Through movies like Neighbors and his work on The Mindy Project, Barinholtz has proven himself to be a go-to guy for funny one-liners and cheesy jokes, which fits Richie Tozier like a glove. Barinholtz could handle the comedic aspect of the character without breaking a sweat, and I’ve felt like he’s been overdue to show up in a horror movie for quite some time, so this seems is a perfect way to kill two birds with one stone. There’s a thin line between making goofy faces and making terrified ones, and I think playing an adult Richie would be a good opportunity for Barinholtz to expand his range and bring to life a character so memorably embodied by Finn Wolfhard in Chapter One. (Ben Pearson)

kylemooney-helloladies

Option 3: Kyle Mooney

At 33 years old, Kyle Mooney is a bit on the younger side to be playing a character in their late 30s. But all it takes is some five o’clock shadow and he looks much older. Mooney is known for playing socially awkward and quirky characters on Saturday Night Live and more recently the outstanding indie Brigsby Bear. But he also has a more bombastic, energetic side that he’s brought out on several occasions that would fit in line perfectly with the radio shock jock personality that Richie takes on in the book. Plus, Mooney has an extensive improv background, and he can spout off plenty of great one-liners to keep up with Finn Wolfhard’s performance from the first movie. (Ethan Anderton)

losers club kids eddie

Eddie Kaspbrak

The Kid We Know: The small, skinny kid whose fear of the world has been instilled in him by an overly protective mother who is doing more harm than good.

The Adult We’ll Meet: The owner of a limousine company, married to an overbearing woman with shades of his own mother, whose childhood fear of sickness and disease has only grown more stifling over the years.

casting adult losers club adam scott

Option 1: Adam Scott

One of the most pleasant surprises of It is Jack Dylan Grazer’s Eddie. On the page, Eddie is very much a sad sack, a kid who has been raised to fear every speck of dirt and blade of grass by his fearful mother. But Grazer transforms Eddie’s neuroses into comedic gold, finding the sad and sweet humor in the character. So why not cast a comedian in the part and let the sadness come between laughs? Why not cast the great Adam Scott, whose deadpan is a secret weapon of so many movies? He’d be a departure from the page, but he’d certainly be in line with how he’s portrayed in the first movie. Plus, I’d love to see Scott get flung into a real horror movie after flirting with the genre in Little Evil. (Jacob Hall)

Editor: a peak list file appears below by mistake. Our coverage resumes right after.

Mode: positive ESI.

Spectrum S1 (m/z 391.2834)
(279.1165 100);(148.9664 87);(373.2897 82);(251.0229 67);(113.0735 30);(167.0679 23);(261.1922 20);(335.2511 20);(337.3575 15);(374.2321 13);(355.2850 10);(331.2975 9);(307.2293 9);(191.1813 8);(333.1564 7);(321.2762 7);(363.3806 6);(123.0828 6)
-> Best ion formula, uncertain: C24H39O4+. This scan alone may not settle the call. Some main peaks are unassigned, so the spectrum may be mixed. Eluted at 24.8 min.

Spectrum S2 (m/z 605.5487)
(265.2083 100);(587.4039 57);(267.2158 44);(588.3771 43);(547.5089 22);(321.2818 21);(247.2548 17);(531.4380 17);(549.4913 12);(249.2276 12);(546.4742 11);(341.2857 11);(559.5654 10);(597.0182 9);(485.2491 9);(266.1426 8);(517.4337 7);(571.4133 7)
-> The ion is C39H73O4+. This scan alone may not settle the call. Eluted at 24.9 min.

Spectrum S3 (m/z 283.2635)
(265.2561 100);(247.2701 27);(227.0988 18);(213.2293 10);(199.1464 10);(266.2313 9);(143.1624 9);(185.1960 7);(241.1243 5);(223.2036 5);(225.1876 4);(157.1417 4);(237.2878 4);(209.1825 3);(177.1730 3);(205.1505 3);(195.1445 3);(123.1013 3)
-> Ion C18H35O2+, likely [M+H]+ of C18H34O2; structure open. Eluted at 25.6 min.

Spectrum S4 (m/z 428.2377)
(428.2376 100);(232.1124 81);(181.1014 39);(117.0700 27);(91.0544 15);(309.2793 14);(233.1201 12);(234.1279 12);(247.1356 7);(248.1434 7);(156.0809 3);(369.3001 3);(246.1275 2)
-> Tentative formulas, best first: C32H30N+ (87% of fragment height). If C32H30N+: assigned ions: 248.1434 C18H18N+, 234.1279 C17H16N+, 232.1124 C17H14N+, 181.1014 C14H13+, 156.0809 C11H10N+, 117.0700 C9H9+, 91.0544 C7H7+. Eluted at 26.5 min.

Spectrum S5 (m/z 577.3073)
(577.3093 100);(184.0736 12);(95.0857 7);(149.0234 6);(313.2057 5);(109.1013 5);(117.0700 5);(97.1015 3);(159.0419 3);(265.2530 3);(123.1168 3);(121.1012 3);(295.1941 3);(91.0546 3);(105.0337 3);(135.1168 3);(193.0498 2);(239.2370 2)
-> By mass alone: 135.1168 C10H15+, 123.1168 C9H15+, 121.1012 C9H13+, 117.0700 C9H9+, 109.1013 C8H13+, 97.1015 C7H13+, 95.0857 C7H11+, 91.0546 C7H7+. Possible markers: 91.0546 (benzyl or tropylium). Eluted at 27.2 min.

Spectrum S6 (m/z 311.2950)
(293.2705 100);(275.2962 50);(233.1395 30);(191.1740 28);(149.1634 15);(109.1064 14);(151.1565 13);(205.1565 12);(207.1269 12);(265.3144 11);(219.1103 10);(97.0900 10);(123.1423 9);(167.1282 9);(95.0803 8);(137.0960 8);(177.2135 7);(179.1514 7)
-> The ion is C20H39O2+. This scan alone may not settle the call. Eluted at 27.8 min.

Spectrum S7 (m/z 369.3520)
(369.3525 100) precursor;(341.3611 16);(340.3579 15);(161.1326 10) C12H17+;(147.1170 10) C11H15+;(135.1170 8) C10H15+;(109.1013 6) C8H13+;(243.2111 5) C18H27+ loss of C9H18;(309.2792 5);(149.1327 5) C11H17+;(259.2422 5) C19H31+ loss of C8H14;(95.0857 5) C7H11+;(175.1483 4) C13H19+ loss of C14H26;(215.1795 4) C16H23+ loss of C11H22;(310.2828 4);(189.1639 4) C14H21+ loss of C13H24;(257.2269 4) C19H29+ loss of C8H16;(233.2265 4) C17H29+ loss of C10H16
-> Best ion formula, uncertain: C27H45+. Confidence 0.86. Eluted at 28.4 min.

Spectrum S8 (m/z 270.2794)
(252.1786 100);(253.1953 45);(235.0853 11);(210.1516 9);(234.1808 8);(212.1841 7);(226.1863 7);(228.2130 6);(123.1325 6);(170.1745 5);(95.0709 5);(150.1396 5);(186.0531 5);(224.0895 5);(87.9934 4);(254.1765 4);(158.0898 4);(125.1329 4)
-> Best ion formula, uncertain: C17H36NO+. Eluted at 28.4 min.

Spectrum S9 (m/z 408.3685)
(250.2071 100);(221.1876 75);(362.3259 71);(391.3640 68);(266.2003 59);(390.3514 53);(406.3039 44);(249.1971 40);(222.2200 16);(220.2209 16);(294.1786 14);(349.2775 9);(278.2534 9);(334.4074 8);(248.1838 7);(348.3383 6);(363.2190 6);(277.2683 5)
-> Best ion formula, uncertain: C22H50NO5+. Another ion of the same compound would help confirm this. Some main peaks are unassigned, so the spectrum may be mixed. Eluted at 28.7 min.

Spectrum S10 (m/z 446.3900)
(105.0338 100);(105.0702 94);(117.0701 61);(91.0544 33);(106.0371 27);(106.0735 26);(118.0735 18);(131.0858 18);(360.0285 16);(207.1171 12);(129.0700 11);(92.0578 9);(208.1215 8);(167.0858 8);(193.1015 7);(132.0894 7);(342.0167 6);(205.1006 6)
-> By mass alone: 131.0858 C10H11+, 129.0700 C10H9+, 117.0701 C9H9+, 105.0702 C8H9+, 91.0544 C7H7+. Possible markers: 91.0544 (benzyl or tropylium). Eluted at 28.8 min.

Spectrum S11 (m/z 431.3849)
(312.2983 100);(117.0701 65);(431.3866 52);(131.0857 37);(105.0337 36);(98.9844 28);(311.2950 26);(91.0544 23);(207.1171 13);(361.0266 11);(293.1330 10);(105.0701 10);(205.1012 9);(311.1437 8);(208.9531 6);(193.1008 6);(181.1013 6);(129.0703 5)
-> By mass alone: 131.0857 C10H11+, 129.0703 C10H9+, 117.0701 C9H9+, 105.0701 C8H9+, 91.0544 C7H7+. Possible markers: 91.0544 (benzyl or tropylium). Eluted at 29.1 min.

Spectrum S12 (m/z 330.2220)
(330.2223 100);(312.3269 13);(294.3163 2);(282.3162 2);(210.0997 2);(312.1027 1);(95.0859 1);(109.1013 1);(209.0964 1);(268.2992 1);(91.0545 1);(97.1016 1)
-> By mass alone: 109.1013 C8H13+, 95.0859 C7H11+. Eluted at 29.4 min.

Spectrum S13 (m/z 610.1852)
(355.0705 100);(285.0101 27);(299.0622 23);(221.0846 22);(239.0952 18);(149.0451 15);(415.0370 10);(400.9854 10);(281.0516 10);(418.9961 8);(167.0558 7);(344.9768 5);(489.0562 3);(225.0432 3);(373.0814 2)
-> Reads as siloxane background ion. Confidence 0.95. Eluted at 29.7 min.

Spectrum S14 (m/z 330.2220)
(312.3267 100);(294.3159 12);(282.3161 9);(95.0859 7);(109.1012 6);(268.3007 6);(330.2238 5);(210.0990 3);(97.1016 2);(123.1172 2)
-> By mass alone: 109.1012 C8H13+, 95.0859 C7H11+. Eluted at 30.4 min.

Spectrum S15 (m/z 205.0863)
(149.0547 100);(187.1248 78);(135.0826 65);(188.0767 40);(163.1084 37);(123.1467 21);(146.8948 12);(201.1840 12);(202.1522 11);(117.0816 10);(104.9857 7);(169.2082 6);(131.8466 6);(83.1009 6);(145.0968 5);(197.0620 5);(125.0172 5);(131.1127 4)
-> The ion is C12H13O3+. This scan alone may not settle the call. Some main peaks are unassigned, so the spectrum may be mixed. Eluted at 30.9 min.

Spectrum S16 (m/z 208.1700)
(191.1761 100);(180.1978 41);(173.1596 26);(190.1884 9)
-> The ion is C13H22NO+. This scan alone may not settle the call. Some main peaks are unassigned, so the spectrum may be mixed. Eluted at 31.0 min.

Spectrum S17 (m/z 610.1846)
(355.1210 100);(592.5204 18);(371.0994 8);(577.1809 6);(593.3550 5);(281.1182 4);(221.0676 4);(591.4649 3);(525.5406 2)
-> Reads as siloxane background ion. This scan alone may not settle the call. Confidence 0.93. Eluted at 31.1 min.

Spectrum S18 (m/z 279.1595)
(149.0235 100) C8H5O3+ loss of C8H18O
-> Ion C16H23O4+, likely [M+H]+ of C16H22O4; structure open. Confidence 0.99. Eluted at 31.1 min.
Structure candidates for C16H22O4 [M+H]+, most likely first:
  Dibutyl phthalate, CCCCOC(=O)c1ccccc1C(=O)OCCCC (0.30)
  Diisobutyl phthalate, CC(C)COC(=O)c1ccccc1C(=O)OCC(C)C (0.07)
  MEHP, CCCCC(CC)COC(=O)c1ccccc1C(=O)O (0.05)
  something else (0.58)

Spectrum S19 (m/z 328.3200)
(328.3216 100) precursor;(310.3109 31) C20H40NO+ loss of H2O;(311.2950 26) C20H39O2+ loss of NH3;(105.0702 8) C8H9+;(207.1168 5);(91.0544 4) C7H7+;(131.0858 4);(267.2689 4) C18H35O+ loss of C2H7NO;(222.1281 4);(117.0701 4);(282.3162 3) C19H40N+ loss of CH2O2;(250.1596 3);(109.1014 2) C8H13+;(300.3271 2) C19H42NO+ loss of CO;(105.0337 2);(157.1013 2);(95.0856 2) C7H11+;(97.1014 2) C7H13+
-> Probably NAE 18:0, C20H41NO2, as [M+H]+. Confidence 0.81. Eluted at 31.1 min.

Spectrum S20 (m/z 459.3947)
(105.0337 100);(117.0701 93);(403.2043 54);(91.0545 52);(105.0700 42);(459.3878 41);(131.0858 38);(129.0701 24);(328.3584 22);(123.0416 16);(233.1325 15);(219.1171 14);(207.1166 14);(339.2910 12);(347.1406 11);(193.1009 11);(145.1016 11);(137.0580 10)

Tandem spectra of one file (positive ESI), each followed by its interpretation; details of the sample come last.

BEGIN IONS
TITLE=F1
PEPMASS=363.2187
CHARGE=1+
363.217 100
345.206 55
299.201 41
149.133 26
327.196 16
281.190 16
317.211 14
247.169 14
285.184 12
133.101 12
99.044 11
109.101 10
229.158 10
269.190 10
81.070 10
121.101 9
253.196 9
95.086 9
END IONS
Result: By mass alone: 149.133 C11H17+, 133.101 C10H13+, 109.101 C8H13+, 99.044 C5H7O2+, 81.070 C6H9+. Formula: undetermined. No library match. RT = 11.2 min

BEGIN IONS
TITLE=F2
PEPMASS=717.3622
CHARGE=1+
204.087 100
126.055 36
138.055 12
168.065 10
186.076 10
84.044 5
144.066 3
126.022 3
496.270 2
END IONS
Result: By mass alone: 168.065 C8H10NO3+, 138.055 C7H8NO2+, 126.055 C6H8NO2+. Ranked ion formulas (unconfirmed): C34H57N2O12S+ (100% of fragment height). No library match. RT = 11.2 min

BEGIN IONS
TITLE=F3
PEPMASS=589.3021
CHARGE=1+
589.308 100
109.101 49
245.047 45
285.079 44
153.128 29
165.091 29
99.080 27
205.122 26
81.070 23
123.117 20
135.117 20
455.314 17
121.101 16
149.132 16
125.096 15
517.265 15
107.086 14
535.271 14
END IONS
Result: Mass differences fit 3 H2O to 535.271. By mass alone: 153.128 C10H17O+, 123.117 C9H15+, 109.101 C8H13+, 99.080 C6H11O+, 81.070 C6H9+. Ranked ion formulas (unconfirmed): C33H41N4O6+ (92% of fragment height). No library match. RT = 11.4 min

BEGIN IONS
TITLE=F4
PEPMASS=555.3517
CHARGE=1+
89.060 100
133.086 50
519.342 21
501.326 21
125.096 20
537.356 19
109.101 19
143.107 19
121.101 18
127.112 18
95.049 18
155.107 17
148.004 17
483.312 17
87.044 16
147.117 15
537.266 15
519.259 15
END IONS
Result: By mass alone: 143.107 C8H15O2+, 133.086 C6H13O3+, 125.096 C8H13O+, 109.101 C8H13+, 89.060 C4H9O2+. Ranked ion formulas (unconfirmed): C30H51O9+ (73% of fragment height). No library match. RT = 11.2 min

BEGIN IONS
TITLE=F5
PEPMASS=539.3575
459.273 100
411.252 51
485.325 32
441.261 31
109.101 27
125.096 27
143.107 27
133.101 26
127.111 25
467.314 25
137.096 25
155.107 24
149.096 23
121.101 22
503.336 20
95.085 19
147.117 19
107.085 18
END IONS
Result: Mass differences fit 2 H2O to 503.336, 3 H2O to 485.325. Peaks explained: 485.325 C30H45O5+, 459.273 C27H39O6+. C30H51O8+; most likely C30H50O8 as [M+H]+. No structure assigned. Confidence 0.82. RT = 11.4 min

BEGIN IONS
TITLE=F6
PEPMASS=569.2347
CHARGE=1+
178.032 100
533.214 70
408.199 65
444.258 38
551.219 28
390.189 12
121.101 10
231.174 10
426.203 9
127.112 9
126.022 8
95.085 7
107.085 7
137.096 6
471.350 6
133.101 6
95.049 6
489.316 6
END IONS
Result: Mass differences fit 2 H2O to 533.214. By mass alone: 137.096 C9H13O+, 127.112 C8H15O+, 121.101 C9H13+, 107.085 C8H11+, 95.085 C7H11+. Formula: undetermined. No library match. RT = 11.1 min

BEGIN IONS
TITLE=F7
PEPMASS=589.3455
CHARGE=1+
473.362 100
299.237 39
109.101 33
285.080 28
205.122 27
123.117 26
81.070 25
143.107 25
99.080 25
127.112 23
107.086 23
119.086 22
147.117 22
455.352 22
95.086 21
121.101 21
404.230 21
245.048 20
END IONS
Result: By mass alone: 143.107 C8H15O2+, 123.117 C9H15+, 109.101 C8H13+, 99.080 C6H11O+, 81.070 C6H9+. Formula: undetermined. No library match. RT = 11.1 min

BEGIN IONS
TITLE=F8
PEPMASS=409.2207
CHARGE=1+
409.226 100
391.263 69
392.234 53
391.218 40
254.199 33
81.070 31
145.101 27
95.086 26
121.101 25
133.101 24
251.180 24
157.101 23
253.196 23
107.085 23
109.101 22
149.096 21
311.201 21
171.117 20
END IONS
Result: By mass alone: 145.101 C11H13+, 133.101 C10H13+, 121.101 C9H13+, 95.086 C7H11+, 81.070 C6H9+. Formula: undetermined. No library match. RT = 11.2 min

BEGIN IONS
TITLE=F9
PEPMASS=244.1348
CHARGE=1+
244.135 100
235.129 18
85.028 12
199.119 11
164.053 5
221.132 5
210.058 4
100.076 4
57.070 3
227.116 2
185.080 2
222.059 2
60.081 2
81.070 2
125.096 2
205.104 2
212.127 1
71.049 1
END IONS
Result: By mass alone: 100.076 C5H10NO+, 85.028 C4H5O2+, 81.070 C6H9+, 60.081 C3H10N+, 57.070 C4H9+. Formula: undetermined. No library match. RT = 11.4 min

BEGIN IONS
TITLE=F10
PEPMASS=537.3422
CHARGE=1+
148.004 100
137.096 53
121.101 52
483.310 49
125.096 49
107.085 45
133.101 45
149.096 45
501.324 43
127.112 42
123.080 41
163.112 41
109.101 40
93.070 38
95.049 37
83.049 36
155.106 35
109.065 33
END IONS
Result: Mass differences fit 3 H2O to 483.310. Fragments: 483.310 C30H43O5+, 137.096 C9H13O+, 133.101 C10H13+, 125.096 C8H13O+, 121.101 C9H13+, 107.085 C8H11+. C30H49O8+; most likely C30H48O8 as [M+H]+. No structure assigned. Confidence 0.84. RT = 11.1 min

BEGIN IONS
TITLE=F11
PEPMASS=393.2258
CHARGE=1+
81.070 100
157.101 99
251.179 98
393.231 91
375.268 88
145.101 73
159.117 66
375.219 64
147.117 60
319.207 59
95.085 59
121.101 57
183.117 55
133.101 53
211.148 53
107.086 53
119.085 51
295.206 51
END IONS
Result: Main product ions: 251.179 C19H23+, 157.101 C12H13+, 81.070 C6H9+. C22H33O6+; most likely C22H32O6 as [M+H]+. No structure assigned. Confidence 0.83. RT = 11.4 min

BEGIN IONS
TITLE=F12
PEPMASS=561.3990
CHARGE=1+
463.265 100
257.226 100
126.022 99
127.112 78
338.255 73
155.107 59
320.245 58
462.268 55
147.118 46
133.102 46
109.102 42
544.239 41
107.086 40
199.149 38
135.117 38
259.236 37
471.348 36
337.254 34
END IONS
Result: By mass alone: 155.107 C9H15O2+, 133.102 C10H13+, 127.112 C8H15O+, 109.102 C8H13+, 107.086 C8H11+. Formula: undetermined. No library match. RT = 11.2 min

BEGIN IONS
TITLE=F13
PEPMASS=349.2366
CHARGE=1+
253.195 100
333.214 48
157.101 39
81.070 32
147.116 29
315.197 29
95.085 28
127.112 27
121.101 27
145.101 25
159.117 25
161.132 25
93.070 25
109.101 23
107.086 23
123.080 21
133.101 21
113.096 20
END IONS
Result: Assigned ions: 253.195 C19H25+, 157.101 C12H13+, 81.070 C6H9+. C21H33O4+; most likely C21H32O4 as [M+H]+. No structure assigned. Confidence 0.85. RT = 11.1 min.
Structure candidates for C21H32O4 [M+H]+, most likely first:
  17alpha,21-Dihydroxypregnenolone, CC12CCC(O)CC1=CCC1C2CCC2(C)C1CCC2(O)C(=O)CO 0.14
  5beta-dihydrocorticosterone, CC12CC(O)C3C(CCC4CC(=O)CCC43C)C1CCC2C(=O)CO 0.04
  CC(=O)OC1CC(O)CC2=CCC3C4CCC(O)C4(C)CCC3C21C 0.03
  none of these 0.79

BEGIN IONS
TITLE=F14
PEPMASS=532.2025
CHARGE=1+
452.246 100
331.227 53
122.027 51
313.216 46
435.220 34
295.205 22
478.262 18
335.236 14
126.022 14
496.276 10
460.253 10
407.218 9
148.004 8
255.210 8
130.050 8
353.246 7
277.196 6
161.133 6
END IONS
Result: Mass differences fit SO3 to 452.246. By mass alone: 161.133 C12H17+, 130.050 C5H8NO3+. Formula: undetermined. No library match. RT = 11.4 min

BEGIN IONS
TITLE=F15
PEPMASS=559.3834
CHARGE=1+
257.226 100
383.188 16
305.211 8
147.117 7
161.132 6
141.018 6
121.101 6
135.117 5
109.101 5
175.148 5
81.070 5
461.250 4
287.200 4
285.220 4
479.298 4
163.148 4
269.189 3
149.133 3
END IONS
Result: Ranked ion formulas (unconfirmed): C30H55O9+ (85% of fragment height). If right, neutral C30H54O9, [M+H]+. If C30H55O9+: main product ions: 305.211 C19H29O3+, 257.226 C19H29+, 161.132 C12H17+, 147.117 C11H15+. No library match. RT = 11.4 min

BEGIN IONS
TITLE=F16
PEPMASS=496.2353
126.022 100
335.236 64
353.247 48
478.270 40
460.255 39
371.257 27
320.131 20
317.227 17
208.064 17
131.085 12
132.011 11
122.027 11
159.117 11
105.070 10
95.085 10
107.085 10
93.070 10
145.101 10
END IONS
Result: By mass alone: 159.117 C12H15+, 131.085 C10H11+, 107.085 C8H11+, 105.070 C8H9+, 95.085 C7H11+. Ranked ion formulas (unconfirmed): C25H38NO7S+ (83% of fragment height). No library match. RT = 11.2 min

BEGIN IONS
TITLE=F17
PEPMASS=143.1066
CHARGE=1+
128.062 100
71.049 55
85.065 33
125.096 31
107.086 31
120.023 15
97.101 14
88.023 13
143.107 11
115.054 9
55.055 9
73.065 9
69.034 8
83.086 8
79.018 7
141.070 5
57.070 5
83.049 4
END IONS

Topher Grace It

Option 2: Topher Grace

Jack Dylan Grazer’s neurotic take on Eddie was my favorite of all the young actors’ performances in Chapter One, so I wanted to make sure whoever takes over this role can deliver similarly frenzied behavior as an adult. Topher Grace strikes me as that kind of actor, capable of firing off jokes while puffing on an inhaler and depicting anxiety with a dash of heroism when needed. In the book, adult Eddie drives a limo for work and is married to a woman who reminds him of his mother (King clearly had some weird Oedipal stuff on his mind at the time he wrote this), and I’m picturing a beleaguered Topher Grace behind the wheel, reluctantly realizing he has to return to Derry to face his biggest childhood fear once again. (Ben Pearson)

fredsavage-grinder

Option 3: Fred Savage

The eccentricity and fast-talking personality that Jack Dylan Grazer brought to life as Eddie in the first chapter of It is only going to get worse with age. Personally, I can’t think of anyone better than Fred Savage to take the role of Eddie, allowing him to further blossom as an actor from the childhood roles he became famous for in the late 1980s and early 1990s, especially The Wonder Years. Savage’s face is enough to make me think he’s the perfect adult to play a grown up Eddie, but it’s also his manner of speaking that is the real selling point for me. Plus, it’s been awhile since we’ve seen Savage do anything like this, and it would be a fascinating bit of casting. (Ethan Anderton)